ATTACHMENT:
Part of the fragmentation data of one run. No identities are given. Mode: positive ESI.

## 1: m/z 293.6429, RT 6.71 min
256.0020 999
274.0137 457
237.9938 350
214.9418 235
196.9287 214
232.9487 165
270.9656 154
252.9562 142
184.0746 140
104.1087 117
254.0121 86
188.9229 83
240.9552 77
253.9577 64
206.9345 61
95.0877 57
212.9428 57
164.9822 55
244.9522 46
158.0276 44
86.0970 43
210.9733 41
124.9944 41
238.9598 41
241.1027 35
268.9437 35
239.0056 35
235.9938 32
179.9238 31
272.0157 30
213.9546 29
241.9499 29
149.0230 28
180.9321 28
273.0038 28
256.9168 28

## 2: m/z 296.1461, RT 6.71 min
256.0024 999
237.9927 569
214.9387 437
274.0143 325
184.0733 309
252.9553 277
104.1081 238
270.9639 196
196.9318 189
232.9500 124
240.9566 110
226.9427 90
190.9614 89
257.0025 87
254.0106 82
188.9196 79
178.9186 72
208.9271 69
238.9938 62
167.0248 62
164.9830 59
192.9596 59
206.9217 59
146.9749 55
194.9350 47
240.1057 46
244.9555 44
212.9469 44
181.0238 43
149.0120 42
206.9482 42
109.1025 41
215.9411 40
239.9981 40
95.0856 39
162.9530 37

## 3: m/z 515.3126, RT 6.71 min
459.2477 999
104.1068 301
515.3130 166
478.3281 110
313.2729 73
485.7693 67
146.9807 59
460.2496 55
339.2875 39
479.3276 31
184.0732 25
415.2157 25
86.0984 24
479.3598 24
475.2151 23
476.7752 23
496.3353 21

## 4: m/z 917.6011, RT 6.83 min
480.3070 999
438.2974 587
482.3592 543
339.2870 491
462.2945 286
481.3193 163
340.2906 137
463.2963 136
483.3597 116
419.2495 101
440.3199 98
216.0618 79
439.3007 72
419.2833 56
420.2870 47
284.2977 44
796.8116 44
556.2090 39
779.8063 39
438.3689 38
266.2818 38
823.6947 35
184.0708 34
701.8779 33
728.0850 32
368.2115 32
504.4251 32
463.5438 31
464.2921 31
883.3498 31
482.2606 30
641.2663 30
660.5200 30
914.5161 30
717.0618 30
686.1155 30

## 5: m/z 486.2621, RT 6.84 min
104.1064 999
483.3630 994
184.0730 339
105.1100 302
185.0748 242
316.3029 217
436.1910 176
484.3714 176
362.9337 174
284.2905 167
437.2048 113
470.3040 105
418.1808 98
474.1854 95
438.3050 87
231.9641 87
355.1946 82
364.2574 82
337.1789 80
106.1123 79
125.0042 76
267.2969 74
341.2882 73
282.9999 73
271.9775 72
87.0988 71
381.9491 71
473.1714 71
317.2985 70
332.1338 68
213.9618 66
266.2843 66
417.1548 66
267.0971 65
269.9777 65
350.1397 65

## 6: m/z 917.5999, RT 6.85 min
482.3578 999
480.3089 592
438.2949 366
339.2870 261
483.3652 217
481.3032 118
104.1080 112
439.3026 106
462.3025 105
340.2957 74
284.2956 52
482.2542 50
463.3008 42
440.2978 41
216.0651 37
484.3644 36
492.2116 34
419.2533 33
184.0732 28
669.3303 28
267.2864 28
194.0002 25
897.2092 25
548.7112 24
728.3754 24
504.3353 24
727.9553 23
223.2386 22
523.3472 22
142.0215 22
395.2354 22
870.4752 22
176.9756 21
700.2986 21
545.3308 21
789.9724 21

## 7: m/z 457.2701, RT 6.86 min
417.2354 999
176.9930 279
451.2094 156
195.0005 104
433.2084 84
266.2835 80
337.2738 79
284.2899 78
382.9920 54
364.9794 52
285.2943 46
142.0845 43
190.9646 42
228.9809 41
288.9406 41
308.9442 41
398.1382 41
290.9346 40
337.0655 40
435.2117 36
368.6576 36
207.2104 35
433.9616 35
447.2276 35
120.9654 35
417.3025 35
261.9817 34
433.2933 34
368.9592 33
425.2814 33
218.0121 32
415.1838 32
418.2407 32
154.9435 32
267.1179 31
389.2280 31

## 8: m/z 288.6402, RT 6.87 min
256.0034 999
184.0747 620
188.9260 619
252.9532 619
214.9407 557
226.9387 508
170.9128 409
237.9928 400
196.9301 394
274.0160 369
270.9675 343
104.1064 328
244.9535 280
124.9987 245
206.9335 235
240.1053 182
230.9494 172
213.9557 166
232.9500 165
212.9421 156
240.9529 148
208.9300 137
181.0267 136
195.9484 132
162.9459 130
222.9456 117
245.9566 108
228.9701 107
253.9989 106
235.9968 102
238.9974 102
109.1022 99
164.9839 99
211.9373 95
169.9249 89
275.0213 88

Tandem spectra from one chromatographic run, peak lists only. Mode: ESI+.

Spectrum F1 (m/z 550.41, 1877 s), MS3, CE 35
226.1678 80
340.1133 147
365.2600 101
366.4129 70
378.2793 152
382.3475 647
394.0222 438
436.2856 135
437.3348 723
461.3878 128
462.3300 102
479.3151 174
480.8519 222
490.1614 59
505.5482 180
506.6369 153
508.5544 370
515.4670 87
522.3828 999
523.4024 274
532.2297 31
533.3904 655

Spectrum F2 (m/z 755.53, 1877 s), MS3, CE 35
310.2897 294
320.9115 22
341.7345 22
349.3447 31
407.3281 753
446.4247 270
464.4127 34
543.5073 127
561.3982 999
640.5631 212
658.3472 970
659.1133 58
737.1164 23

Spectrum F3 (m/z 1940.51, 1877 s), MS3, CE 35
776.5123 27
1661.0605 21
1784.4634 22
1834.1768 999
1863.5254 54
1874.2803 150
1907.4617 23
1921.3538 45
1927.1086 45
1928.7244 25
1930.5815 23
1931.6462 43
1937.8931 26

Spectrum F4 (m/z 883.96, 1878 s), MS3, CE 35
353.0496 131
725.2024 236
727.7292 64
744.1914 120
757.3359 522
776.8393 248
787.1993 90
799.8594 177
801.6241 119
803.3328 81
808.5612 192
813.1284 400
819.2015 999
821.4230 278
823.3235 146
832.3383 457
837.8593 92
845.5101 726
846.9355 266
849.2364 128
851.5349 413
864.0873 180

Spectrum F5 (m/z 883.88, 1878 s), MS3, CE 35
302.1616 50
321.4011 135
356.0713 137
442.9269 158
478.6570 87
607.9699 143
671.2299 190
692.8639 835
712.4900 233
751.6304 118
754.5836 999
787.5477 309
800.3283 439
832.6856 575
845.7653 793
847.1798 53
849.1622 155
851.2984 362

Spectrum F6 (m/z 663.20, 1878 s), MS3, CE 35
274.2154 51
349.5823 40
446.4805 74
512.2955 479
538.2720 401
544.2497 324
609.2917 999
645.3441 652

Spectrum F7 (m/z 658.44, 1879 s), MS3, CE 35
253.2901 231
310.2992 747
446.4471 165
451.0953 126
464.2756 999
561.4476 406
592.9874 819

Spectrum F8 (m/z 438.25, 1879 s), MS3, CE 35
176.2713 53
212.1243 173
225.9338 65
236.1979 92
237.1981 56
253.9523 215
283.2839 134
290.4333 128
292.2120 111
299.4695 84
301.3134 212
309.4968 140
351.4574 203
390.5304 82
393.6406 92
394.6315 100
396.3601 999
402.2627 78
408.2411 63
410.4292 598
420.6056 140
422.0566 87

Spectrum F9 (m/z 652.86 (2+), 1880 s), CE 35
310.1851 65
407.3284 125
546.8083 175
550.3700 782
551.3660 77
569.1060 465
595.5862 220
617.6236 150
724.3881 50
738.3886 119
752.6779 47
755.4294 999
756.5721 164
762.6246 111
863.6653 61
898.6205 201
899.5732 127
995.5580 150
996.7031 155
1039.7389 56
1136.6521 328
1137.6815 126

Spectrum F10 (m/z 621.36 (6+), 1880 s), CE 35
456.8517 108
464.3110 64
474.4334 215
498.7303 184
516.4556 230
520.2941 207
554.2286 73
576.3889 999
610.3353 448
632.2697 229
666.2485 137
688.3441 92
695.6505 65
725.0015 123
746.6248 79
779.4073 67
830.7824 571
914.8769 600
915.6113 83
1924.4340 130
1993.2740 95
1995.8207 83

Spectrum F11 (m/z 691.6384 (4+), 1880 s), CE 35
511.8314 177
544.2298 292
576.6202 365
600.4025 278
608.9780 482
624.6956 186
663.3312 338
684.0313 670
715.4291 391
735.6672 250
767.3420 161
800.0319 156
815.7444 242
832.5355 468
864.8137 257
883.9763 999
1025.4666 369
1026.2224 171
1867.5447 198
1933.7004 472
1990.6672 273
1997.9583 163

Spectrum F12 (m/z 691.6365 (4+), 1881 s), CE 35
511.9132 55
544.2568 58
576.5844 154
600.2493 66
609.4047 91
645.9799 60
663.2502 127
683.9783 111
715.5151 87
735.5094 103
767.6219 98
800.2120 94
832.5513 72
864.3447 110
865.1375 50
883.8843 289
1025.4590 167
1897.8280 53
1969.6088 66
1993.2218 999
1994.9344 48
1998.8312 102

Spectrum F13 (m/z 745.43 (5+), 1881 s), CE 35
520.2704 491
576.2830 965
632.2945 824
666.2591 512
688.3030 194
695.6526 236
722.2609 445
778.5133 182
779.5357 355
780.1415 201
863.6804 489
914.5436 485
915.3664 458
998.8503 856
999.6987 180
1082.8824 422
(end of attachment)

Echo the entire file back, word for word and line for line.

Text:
Part of the fragmentation data of one run. No identities are given. Mode: positive ESI.

## 1: m/z 293.6429, RT 6.71 min
256.0020 999
274.0137 457
237.9938 350
214.9418 235
196.9287 214
232.9487 165
270.9656 154
252.9562 142
184.0746 140
104.1087 117
254.0121 86
188.9229 83
240.9552 77
253.9577 64
206.9345 61
95.0877 57
212.9428 57
164.9822 55
244.9522 46
158.0276 44
86.0970 43
210.9733 41
124.9944 41
238.9598 41
241.1027 35
268.9437 35
239.0056 35
235.9938 32
179.9238 31
272.0157 30
213.9546 29
241.9499 29
149.0230 28
180.9321 28
273.0038 28
256.9168 28

## 2: m/z 296.1461, RT 6.71 min
256.0024 999
237.9927 569
214.9387 437
274.0143 325
184.0733 309
252.9553 277
104.1081 238
270.9639 196
196.9318 189
232.9500 124
240.9566 110
226.9427 90
190.9614 89
257.0025 87
254.0106 82
188.9196 79
178.9186 72
208.9271 69
238.9938 62
167.0248 62
164.9830 59
192.9596 59
206.9217 59
146.9749 55
194.9350 47
240.1057 46
244.9555 44
212.9469 44
181.0238 43
149.0120 42
206.9482 42
109.1025 41
215.9411 40
239.9981 40
95.0856 39
162.9530 37

## 3: m/z 515.3126, RT 6.71 min
459.2477 999
104.1068 301
515.3130 166
478.3281 110
313.2729 73
485.7693 67
146.9807 59
460.2496 55
339.2875 39
479.3276 31
184.0732 25
415.2157 25
86.0984 24
479.3598 24
475.2151 23
476.7752 23
496.3353 21

## 4: m/z 917.6011, RT 6.83 min
480.3070 999
438.2974 587
482.3592 543
339.2870 491
462.2945 286
481.3193 163
340.2906 137
463.2963 136
483.3597 116
419.2495 101
440.3199 98
216.0618 79
439.3007 72
419.2833 56
420.2870 47
284.2977 44
796.8116 44
556.2090 39
779.8063 39
438.3689 38
266.2818 38
823.6947 35
184.0708 34
701.8779 33
728.0850 32
368.2115 32
504.4251 32
463.5438 31
464.2921 31
883.3498 31
482.2606 30
641.2663 30
660.5200 30
914.5161 30
717.0618 30
686.1155 30

## 5: m/z 486.2621, RT 6.84 min
104.1064 999
483.3630 994
184.0730 339
105.1100 302
185.0748 242
316.3029 217
436.1910 176
484.3714 176
362.9337 174
284.2905 167
437.2048 113
470.3040 105
418.1808 98
474.1854 95
438.3050 87
231.9641 87
355.1946 82
364.2574 82
337.1789 80
106.1123 79
125.0042 76
267.2969 74
341.2882 73
282.9999 73
271.9775 72
87.0988 71
381.9491 71
473.1714 71
317.2985 70
332.1338 68
213.9618 66
266.2843 66
417.1548 66
267.0971 65
269.9777 65
350.1397 65

## 6: m/z 917.5999, RT 6.85 min
482.3578 999
480.3089 592
438.2949 366
339.2870 261
483.3652 217
481.3032 118
104.1080 112
439.3026 106
462.3025 105
340.2957 74
284.2956 52
482.2542 50
463.3008 42
440.2978 41
216.0651 37
484.3644 36
492.2116 34
419.2533 33
184.0732 28
669.3303 28
267.2864 28
194.0002 25
897.2092 25
548.7112 24
728.3754 24
504.3353 24
727.9553 23
223.2386 22
523.3472 22
142.0215 22
395.2354 22
870.4752 22
176.9756 21
700.2986 21
545.3308 21
789.9724 21

## 7: m/z 457.2701, RT 6.86 min
417.2354 999
176.9930 279
451.2094 156
195.0005 104
433.2084 84
266.2835 80
337.2738 79
284.2899 78
382.9920 54
364.9794 52
285.2943 46
142.0845 43
190.9646 42
228.9809 41
288.9406 41
308.9442 41
398.1382 41
290.9346 40
337.0655 40
435.2117 36
368.6576 36
207.2104 35
433.9616 35
447.2276 35
120.9654 35
417.3025 35
261.9817 34
433.2933 34
368.9592 33
425.2814 33
218.0121 32
415.1838 32
418.2407 32
154.9435 32
267.1179 31
389.2280 31

## 8: m/z 288.6402, RT 6.87 min
256.0034 999
184.0747 620
188.9260 619
252.9532 619
214.9407 557
226.9387 508
170.9128 409
237.9928 400
196.9301 394
274.0160 369
270.9675 343
104.1064 328
244.9535 280
124.9987 245
206.9335 235
240.1053 182
230.9494 172
213.9557 166
232.9500 165
212.9421 156
240.9529 148
208.9300 137
181.0267 136
195.9484 132
162.9459 130
222.9456 117
245.9566 108
228.9701 107
253.9989 106
235.9968 102
238.9974 102
109.1022 99
164.9839 99
211.9373 95
169.9249 89
275.0213 88

Tandem spectra from one chromatographic run, peak lists only. Mode: ESI+.

Spectrum F1 (m/z 550.41, 1877 s), MS3, CE 35
226.1678 80
340.1133 147
365.2600 101
366.4129 70
378.2793 152
382.3475 647
394.0222 438
436.2856 135
437.3348 723
461.3878 128
462.3300 102
479.3151 174
480.8519 222
490.1614 59
505.5482 180
506.6369 153
508.5544 370
515.4670 87
522.3828 999
523.4024 274
532.2297 31
533.3904 655

Spectrum F2 (m/z 755.53, 1877 s), MS3, CE 35
310.2897 294
320.9115 22
341.7345 22
349.3447 31
407.3281 753
446.4247 270
464.4127 34
543.5073 127
561.3982 999
640.5631 212
658.3472 970
659.1133 58
737.1164 23

Spectrum F3 (m/z 1940.51, 1877 s), MS3, CE 35
776.5123 27
1661.0605 21
1784.4634 22
1834.1768 999
1863.5254 54
1874.2803 150
1907.4617 23
1921.3538 45
1927.1086 45
1928.7244 25
1930.5815 23
1931.6462 43
1937.8931 26

Spectrum F4 (m/z 883.96, 1878 s), MS3, CE 35
353.0496 131
725.2024 236
727.7292 64
744.1914 120
757.3359 522
776.8393 248
787.1993 90
799.8594 177
801.6241 119
803.3328 81
808.5612 192
813.1284 400
819.2015 999
821.4230 278
823.3235 146
832.3383 457
837.8593 92
845.5101 726
846.9355 266
849.2364 128
851.5349 413
864.0873 180

Spectrum F5 (m/z 883.88, 1878 s), MS3, CE 35
302.1616 50
321.4011 135
356.0713 137
442.9269 158
478.6570 87
607.9699 143
671.2299 190
692.8639 835
712.4900 233
751.6304 118
754.5836 999
787.5477 309
800.3283 439
832.6856 575
845.7653 793
847.1798 53
849.1622 155
851.2984 362

Spectrum F6 (m/z 663.20, 1878 s), MS3, CE 35
274.2154 51
349.5823 40
446.4805 74
512.2955 479
538.2720 401
544.2497 324
609.2917 999
645.3441 652

Spectrum F7 (m/z 658.44, 1879 s), MS3, CE 35
253.2901 231
310.2992 747
446.4471 165
451.0953 126
464.2756 999
561.4476 406
592.9874 819

Spectrum F8 (m/z 438.25, 1879 s), MS3, CE 35
176.2713 53
212.1243 173
225.9338 65
236.1979 92
237.1981 56
253.9523 215
283.2839 134
290.4333 128
292.2120 111
299.4695 84
301.3134 212
309.4968 140
351.4574 203
390.5304 82
393.6406 92
394.6315 100
396.3601 999
402.2627 78
408.2411 63
410.4292 598
420.6056 140
422.0566 87

Spectrum F9 (m/z 652.86 (2+), 1880 s), CE 35
310.1851 65
407.3284 125
546.8083 175
550.3700 782
551.3660 77
569.1060 465
595.5862 220
617.6236 150
724.3881 50
738.3886 119
752.6779 47
755.4294 999
756.5721 164
762.6246 111
863.6653 61
898.6205 201
899.5732 127
995.5580 150
996.7031 155
1039.7389 56
1136.6521 328
1137.6815 126

Spectrum F10 (m/z 621.36 (6+), 1880 s), CE 35
456.8517 108
464.3110 64
474.4334 215
498.7303 184
516.4556 230
520.2941 207
554.2286 73
576.3889 999
610.3353 448
632.2697 229
666.2485 137
688.3441 92
695.6505 65
725.0015 123
746.6248 79
779.4073 67
830.7824 571
914.8769 600
915.6113 83
1924.4340 130
1993.2740 95
1995.8207 83

Spectrum F11 (m/z 691.6384 (4+), 1880 s), CE 35
511.8314 177
544.2298 292
576.6202 365
600.4025 278
608.9780 482
624.6956 186
663.3312 338
684.0313 670
715.4291 391
735.6672 250
767.3420 161
800.0319 156
815.7444 242
832.5355 468
864.8137 257
883.9763 999
1025.4666 369
1026.2224 171
1867.5447 198
1933.7004 472
1990.6672 273
1997.9583 163

Spectrum F12 (m/z 691.6365 (4+), 1881 s), CE 35
511.9132 55
544.2568 58
576.5844 154
600.2493 66
609.4047 91
645.9799 60
663.2502 127
683.9783 111
715.5151 87
735.5094 103
767.6219 98
800.2120 94
832.5513 72
864.3447 110
865.1375 50
883.8843 289
1025.4590 167
1897.8280 53
1969.6088 66
1993.2218 999
1994.9344 48
1998.8312 102

Spectrum F13 (m/z 745.43 (5+), 1881 s), CE 35
520.2704 491
576.2830 965
632.2945 824
666.2591 512
688.3030 194
695.6526 236
722.2609 445
778.5133 182
779.5357 355
780.1415 201
863.6804 489
914.5436 485
915.3664 458
998.8503 856
999.6987 180
1082.8824 422